Following the authoring of my last weekly report, I successfully discovered and resolved the packet truncation issue I was having. It appears that there is a (possibly reintroduced) bug in the Open vSwitch implementation where the OFPCML_NO_BUFFER option (which instructs the switch not to create a buffer for an incoming packet) was being ignored where the incoming packets came in on a flow set with a priority of 0. Changing the priority to a different number allowed us to successfully read the full contents of a DHCP packet, options and all - no truncation. I was able to discover the problem by using scapy to throw some fixed-length packets to my controller and observe how the controller interpreted them as they were intercepted by different flows. A simple fix but exasperating to find.
I've spent the rest of this week assembling my presentation for my in-class honours practice talk, which I gave it today. It went ok, but I ran over time and found I had too many slides with too much content - but then again I found it difficult to find a happy medium in accommodating my audiences understanding of some of the concepts I was to speak about. Hat-tip to Brad and other members of the WAND group for their constructive feedback about my draft presentation.
Other than that, I have spent the rest of my project time this week working on my interim project report. I haven't found it too much of a struggle to grasp Latex, and now I'm finding myself wondering how I managed report writing before now without it. I've spent a lot more time than I intended writing longer introduction and background chapters, with the intention of borrowing some of it for my final report where applicable.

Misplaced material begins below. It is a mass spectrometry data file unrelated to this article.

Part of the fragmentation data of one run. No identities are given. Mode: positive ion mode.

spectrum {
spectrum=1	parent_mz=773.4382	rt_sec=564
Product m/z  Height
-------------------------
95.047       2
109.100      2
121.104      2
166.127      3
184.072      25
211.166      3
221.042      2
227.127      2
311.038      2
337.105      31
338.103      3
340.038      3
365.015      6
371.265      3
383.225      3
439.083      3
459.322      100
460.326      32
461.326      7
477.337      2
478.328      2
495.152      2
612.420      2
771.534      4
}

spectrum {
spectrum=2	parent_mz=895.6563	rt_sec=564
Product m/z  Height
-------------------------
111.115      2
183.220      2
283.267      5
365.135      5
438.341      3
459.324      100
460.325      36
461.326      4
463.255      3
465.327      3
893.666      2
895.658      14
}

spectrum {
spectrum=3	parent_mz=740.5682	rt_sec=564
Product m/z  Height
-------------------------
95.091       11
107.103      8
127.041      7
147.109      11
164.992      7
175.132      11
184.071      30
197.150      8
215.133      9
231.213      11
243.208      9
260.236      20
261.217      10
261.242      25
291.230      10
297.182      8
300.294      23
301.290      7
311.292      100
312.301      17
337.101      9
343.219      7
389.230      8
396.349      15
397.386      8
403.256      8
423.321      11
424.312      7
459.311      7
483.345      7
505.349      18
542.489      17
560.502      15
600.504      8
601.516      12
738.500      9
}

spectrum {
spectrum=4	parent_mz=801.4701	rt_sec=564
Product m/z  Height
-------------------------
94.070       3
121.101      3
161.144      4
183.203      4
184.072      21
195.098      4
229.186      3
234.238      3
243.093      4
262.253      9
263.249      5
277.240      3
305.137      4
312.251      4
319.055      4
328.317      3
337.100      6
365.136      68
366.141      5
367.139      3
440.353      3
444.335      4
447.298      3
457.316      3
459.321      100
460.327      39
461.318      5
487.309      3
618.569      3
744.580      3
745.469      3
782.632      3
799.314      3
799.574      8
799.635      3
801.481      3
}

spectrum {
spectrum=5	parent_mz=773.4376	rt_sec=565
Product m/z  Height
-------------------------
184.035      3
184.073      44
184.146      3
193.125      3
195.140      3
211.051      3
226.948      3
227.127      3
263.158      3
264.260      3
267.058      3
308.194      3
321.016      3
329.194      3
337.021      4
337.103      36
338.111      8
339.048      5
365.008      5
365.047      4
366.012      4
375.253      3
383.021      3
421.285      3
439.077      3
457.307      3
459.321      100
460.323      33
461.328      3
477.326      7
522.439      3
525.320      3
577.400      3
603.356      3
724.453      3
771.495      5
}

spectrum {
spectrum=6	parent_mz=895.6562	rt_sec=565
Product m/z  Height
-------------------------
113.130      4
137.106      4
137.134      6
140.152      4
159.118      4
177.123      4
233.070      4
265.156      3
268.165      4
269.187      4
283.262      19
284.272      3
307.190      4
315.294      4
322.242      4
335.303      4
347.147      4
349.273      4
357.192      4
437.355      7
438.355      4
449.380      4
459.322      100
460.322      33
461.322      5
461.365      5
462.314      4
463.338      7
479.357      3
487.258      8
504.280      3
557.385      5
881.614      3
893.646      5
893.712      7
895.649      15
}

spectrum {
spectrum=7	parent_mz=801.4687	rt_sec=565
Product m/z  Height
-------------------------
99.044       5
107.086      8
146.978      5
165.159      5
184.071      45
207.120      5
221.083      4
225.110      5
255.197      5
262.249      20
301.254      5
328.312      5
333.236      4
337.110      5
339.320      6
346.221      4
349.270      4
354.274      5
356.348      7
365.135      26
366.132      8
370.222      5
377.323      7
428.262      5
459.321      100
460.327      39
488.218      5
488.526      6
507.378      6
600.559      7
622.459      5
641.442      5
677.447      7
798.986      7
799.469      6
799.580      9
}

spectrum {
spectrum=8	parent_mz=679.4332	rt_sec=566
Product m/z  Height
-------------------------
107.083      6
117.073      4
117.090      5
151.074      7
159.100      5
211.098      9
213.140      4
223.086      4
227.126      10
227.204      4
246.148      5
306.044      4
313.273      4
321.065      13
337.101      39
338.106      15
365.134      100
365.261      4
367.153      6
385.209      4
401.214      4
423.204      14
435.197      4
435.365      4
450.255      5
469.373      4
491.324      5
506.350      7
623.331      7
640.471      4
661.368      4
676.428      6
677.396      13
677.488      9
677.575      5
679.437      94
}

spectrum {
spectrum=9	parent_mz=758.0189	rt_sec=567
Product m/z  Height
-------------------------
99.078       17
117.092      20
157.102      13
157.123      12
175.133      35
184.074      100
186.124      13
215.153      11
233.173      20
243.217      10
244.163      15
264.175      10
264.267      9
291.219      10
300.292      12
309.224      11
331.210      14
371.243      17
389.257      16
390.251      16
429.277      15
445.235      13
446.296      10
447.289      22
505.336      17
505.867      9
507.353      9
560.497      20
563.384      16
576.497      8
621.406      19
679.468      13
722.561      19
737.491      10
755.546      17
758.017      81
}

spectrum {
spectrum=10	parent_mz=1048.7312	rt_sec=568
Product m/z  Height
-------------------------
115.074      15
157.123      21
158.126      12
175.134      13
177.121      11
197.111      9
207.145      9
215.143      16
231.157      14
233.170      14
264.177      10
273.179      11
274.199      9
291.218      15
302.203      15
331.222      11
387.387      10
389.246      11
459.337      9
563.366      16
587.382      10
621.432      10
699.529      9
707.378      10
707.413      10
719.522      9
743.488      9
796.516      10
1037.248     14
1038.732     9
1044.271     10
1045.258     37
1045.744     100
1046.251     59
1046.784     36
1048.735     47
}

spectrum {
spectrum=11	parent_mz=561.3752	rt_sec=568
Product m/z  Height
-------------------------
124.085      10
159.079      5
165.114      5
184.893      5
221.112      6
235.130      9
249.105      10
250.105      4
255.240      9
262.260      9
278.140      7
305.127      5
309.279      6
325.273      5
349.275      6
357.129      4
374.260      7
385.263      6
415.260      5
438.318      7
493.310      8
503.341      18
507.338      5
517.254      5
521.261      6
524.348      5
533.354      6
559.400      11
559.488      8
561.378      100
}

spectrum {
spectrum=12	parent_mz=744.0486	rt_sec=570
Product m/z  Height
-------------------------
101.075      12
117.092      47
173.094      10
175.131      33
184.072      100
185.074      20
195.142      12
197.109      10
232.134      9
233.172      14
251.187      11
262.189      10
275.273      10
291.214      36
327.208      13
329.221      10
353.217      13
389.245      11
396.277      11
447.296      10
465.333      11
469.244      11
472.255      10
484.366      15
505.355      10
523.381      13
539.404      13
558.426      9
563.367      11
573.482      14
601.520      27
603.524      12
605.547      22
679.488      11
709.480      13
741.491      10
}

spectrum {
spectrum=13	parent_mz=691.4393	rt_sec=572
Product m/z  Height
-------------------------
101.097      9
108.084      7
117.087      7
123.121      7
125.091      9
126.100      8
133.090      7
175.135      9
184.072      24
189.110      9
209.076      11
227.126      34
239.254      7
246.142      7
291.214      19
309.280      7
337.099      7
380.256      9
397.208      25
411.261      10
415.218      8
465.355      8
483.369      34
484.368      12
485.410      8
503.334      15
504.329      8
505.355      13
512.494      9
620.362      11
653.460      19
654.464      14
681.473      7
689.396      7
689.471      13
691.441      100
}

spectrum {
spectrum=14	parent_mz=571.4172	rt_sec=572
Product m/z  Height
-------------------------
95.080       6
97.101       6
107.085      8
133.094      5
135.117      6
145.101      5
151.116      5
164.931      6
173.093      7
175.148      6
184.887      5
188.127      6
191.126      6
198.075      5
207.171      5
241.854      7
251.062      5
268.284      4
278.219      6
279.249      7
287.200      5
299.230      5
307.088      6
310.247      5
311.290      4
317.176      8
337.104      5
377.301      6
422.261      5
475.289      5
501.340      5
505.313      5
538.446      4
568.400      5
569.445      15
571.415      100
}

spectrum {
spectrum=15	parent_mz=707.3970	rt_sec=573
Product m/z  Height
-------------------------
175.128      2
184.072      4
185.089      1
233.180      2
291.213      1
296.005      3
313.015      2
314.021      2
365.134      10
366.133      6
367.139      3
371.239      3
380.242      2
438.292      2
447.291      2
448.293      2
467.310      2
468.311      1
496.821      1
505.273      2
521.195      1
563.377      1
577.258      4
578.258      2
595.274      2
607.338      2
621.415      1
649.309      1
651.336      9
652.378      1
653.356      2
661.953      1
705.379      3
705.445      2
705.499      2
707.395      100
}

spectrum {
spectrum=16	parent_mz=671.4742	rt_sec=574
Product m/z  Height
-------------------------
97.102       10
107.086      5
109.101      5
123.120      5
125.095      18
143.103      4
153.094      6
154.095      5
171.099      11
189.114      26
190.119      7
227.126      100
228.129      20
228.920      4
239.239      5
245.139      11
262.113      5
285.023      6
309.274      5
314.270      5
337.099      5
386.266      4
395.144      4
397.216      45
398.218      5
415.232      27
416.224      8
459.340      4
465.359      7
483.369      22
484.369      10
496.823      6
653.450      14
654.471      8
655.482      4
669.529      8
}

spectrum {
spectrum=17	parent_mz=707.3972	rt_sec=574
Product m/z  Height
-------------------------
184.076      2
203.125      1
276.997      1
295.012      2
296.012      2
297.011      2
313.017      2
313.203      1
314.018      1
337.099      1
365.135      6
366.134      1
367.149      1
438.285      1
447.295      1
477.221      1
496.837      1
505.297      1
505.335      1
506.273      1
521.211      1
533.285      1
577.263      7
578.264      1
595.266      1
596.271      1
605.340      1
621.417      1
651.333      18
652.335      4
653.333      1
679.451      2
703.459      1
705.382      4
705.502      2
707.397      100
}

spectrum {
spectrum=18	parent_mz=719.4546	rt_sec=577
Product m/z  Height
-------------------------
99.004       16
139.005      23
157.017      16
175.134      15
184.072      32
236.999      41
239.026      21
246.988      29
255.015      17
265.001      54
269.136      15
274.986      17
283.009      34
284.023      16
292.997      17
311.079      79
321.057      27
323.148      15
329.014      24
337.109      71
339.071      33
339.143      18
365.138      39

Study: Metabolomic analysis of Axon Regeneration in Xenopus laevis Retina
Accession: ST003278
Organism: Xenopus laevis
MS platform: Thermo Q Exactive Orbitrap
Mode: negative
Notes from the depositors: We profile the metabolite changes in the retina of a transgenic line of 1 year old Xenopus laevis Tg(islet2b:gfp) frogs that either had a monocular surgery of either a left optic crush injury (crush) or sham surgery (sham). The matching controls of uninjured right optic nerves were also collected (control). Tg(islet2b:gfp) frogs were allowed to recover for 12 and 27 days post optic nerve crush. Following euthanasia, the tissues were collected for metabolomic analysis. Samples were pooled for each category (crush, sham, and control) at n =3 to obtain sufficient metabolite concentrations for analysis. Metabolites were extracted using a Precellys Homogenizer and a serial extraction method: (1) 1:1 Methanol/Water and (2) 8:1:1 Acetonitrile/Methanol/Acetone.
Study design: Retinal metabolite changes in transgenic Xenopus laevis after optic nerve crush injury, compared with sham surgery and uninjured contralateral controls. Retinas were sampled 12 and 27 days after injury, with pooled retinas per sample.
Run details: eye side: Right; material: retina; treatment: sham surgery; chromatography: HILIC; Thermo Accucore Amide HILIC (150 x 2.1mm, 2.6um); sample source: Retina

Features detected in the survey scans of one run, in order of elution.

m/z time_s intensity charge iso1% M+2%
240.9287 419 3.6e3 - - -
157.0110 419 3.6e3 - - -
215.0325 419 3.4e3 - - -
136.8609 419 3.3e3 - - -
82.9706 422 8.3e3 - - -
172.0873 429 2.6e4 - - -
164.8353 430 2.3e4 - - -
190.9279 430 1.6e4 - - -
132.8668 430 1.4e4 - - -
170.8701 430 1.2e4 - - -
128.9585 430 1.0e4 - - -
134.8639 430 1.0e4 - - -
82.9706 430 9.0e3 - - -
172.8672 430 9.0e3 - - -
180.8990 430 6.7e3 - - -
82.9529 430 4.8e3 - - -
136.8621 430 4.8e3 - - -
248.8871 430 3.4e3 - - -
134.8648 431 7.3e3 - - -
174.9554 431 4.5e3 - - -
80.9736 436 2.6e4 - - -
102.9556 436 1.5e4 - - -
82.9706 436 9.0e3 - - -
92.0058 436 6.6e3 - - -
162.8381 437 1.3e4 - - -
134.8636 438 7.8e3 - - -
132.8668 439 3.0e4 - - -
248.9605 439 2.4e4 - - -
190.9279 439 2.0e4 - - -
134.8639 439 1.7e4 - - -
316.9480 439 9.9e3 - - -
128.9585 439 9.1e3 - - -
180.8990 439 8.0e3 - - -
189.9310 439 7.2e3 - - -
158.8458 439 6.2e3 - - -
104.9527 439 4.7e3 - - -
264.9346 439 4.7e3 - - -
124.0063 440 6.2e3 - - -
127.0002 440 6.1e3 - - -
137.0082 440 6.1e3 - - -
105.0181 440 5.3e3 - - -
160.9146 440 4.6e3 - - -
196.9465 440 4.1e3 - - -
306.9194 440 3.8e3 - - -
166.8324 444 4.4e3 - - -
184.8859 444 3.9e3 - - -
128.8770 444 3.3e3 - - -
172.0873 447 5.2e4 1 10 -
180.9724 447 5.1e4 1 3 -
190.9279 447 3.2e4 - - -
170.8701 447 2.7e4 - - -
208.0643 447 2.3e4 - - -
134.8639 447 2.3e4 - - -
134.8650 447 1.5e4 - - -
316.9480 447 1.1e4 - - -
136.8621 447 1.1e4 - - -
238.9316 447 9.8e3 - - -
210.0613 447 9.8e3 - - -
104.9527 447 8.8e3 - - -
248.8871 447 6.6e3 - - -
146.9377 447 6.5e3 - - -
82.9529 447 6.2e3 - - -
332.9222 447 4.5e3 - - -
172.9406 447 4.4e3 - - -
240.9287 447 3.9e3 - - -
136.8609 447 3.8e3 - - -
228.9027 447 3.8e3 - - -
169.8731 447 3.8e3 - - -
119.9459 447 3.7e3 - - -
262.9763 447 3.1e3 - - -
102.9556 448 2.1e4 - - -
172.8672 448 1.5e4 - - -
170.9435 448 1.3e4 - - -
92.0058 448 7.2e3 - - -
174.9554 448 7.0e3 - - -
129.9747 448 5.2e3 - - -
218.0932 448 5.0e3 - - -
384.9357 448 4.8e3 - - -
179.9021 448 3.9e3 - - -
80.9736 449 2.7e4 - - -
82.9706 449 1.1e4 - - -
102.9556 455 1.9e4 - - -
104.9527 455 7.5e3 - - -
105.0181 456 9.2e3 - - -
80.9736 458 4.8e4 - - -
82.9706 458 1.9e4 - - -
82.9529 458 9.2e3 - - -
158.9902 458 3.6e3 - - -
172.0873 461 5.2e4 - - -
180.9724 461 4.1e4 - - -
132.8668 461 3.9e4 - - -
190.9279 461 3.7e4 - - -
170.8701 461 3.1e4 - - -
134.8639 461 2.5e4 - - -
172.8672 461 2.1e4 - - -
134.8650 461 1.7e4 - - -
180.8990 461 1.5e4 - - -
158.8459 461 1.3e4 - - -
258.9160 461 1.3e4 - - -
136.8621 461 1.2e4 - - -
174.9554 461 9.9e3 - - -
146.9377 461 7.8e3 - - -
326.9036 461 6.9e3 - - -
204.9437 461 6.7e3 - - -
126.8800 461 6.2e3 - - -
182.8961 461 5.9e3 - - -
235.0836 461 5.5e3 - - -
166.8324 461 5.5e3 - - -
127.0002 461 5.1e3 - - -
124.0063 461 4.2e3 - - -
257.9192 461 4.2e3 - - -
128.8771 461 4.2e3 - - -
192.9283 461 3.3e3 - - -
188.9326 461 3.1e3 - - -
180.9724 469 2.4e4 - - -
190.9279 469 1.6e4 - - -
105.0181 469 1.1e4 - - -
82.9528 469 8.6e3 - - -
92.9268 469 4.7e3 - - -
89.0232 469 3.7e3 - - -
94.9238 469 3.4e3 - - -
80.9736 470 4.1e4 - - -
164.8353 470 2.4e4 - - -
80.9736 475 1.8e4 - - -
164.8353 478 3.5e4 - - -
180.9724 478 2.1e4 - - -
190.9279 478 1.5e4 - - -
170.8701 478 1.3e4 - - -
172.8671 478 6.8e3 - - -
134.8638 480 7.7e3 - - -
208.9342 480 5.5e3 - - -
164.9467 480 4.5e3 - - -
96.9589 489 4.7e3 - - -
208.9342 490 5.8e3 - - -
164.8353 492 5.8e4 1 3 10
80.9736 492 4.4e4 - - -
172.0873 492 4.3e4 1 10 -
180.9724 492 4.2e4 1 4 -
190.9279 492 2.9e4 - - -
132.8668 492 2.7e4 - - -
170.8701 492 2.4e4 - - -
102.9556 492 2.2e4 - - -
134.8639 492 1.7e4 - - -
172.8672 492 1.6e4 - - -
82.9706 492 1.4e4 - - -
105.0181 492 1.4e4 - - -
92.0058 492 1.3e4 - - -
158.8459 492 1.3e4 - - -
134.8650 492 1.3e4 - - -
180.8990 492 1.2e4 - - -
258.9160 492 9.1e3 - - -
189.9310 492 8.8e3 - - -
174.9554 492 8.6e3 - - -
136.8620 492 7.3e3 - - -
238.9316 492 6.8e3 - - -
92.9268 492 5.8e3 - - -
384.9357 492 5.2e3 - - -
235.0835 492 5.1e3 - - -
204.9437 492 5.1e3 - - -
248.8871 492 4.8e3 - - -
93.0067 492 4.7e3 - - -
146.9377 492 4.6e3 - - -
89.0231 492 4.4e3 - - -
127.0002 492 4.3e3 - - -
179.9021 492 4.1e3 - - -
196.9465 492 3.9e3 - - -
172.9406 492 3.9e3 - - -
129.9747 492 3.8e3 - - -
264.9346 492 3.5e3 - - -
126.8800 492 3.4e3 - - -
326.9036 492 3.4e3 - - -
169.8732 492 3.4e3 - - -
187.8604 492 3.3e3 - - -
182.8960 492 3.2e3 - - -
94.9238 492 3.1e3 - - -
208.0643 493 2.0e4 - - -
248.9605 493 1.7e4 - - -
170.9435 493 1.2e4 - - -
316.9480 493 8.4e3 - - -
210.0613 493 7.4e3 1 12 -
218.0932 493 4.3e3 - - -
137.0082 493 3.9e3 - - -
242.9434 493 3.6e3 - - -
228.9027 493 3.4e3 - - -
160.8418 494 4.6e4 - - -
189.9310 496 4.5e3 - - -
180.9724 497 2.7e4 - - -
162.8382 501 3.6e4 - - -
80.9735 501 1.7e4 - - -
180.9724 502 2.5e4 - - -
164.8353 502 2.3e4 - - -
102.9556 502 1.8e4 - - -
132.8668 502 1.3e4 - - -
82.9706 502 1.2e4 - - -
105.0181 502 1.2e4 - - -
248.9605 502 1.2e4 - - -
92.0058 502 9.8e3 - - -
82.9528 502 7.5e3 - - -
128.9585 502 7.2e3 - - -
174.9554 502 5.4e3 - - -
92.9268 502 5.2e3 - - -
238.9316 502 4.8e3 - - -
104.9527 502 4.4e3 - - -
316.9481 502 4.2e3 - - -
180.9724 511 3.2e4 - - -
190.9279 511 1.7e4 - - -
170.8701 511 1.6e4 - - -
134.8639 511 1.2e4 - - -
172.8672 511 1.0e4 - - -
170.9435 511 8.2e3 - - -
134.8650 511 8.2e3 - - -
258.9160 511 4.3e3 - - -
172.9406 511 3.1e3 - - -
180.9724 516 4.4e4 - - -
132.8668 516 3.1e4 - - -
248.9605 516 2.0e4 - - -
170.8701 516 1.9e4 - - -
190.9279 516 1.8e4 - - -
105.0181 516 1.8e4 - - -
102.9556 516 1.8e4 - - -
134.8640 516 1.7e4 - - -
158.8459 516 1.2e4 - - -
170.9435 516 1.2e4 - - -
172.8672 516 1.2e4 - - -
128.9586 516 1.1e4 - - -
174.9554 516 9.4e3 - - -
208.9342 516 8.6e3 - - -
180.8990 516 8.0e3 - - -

I gave my practice presentation to the 520 class last Wednesday, it went well.
I finished updating tracertstats to use the tick packets and removed the previous system of holding temporary results. This has also removed a lot of duplicated code which is nice.
I've started on the mid-term report which is due this Friday, I'm hoping to be able to reuse much of the introductory content in the final report.
I've been flat out with other assignments for the past little while and haven't managed to get any honours work done, but I'm about to spend this week writing my interim report. As with my proposal I plan for it to consist mostly of background research, since my experiences with the STM32W RFCKIT have thus far yielded more questions than results.
Spent Mon-Wed on Jury service.
Continued fixing problems with gcc-isms in libtrace. Added proper checks for each of the various gcc optimisations that we use in libtrace, e.g. 'pure', 'deprecated', 'unused'. Tested the changes on a variety of system and they seem to be working as expected.
Started testing the new ampy/amp-web on prophet. Found plenty of little bugs that needed fixing, but it now seems to be capable of drawing sensible graphs for most of the collections. Just a couple more to test, along with the matrix.